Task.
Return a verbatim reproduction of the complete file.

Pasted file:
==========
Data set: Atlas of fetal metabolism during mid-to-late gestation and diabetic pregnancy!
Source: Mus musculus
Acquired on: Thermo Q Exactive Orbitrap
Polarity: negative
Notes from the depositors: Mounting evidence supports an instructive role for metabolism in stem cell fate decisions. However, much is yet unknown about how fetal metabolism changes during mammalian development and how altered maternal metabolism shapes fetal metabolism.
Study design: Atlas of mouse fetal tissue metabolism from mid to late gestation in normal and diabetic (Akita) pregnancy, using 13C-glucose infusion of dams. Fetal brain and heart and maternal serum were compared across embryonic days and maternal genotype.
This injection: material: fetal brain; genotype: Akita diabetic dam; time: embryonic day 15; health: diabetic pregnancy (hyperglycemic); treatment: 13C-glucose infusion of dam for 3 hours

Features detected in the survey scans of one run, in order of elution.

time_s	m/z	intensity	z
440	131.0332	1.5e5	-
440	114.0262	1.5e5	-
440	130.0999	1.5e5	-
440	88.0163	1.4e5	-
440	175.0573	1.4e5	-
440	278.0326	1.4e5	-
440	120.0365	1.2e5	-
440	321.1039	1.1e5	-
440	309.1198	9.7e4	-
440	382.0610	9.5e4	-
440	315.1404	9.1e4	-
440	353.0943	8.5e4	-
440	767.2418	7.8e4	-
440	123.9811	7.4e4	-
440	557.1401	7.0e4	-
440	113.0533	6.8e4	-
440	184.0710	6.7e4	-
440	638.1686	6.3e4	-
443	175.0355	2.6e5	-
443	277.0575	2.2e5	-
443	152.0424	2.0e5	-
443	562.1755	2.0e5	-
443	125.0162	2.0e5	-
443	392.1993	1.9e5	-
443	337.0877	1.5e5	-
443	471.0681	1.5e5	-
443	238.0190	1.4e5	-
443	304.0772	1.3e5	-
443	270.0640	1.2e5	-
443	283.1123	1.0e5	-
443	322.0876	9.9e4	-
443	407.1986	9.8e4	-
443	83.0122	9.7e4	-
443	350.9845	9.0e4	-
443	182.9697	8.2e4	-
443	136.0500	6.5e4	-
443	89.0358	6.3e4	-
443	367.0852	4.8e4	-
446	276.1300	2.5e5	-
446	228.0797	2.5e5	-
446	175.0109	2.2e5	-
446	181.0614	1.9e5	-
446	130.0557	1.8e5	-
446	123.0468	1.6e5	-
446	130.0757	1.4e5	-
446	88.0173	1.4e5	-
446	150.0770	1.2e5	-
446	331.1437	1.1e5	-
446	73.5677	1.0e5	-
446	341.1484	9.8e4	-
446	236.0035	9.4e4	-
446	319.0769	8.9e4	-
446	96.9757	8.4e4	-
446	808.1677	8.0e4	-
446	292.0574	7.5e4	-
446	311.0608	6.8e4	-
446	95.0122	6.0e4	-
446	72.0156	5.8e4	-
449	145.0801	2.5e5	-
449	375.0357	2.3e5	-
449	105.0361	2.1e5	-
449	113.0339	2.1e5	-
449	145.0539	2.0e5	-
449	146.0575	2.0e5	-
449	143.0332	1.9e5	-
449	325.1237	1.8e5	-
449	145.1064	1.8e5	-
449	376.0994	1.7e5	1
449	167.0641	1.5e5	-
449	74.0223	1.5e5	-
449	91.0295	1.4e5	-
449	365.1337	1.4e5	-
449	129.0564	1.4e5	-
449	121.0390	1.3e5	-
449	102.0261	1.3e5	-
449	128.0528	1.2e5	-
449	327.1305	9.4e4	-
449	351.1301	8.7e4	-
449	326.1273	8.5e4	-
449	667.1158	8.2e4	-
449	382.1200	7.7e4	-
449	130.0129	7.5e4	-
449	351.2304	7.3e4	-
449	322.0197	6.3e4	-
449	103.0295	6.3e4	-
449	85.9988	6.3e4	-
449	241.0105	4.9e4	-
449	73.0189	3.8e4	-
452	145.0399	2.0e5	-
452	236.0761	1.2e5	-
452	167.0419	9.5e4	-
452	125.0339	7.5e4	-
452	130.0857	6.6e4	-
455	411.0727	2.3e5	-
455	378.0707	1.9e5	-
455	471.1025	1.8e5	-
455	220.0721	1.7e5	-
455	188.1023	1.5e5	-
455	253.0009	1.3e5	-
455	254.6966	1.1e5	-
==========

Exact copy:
Data set: Atlas of fetal metabolism during mid-to-late gestation and diabetic pregnancy!
Source: Mus musculus
Acquired on: Thermo Q Exactive Orbitrap
Polarity: negative
Notes from the depositors: Mounting evidence supports an instructive role for metabolism in stem cell fate decisions. However, much is yet unknown about how fetal metabolism changes during mammalian development and how altered maternal metabolism shapes fetal metabolism.
Study design: Atlas of mouse fetal tissue metabolism from mid to late gestation in normal and diabetic (Akita) pregnancy, using 13C-glucose infusion of dams. Fetal brain and heart and maternal serum were compared across embryonic days and maternal genotype.
This injection: material: fetal brain; genotype: Akita diabetic dam; time: embryonic day 15; health: diabetic pregnancy (hyperglycemic); treatment: 13C-glucose infusion of dam for 3 hours

Features detected in the survey scans of one run, in order of elution.

time_s	m/z	intensity	z
440	131.0332	1.5e5	-
440	114.0262	1.5e5	-
440	130.0999	1.5e5	-
440	88.0163	1.4e5	-
440	175.0573	1.4e5	-
440	278.0326	1.4e5	-
440	120.0365	1.2e5	-
440	321.1039	1.1e5	-
440	309.1198	9.7e4	-
440	382.0610	9.5e4	-
440	315.1404	9.1e4	-
440	353.0943	8.5e4	-
440	767.2418	7.8e4	-
440	123.9811	7.4e4	-
440	557.1401	7.0e4	-
440	113.0533	6.8e4	-
440	184.0710	6.7e4	-
440	638.1686	6.3e4	-
443	175.0355	2.6e5	-
443	277.0575	2.2e5	-
443	152.0424	2.0e5	-
443	562.1755	2.0e5	-
443	125.0162	2.0e5	-
443	392.1993	1.9e5	-
443	337.0877	1.5e5	-
443	471.0681	1.5e5	-
443	238.0190	1.4e5	-
443	304.0772	1.3e5	-
443	270.0640	1.2e5	-
443	283.1123	1.0e5	-
443	322.0876	9.9e4	-
443	407.1986	9.8e4	-
443	83.0122	9.7e4	-
443	350.9845	9.0e4	-
443	182.9697	8.2e4	-
443	136.0500	6.5e4	-
443	89.0358	6.3e4	-
443	367.0852	4.8e4	-
446	276.1300	2.5e5	-
446	228.0797	2.5e5	-
446	175.0109	2.2e5	-
446	181.0614	1.9e5	-
446	130.0557	1.8e5	-
446	123.0468	1.6e5	-
446	130.0757	1.4e5	-
446	88.0173	1.4e5	-
446	150.0770	1.2e5	-
446	331.1437	1.1e5	-
446	73.5677	1.0e5	-
446	341.1484	9.8e4	-
446	236.0035	9.4e4	-
446	319.0769	8.9e4	-
446	96.9757	8.4e4	-
446	808.1677	8.0e4	-
446	292.0574	7.5e4	-
446	311.0608	6.8e4	-
446	95.0122	6.0e4	-
446	72.0156	5.8e4	-
449	145.0801	2.5e5	-
449	375.0357	2.3e5	-
449	105.0361	2.1e5	-
449	113.0339	2.1e5	-
449	145.0539	2.0e5	-
449	146.0575	2.0e5	-
449	143.0332	1.9e5	-
449	325.1237	1.8e5	-
449	145.1064	1.8e5	-
449	376.0994	1.7e5	1
449	167.0641	1.5e5	-
449	74.0223	1.5e5	-
449	91.0295	1.4e5	-
449	365.1337	1.4e5	-
449	129.0564	1.4e5	-
449	121.0390	1.3e5	-
449	102.0261	1.3e5	-
449	128.0528	1.2e5	-
449	327.1305	9.4e4	-
449	351.1301	8.7e4	-
449	326.1273	8.5e4	-
449	667.1158	8.2e4	-
449	382.1200	7.7e4	-
449	130.0129	7.5e4	-
449	351.2304	7.3e4	-
449	322.0197	6.3e4	-
449	103.0295	6.3e4	-
449	85.9988	6.3e4	-
449	241.0105	4.9e4	-
449	73.0189	3.8e4	-
452	145.0399	2.0e5	-
452	236.0761	1.2e5	-
452	167.0419	9.5e4	-
452	125.0339	7.5e4	-
452	130.0857	6.6e4	-
455	411.0727	2.3e5	-
455	378.0707	1.9e5	-
455	471.1025	1.8e5	-
455	220.0721	1.7e5	-
455	188.1023	1.5e5	-
455	253.0009	1.3e5	-
455	254.6966	1.1e5	-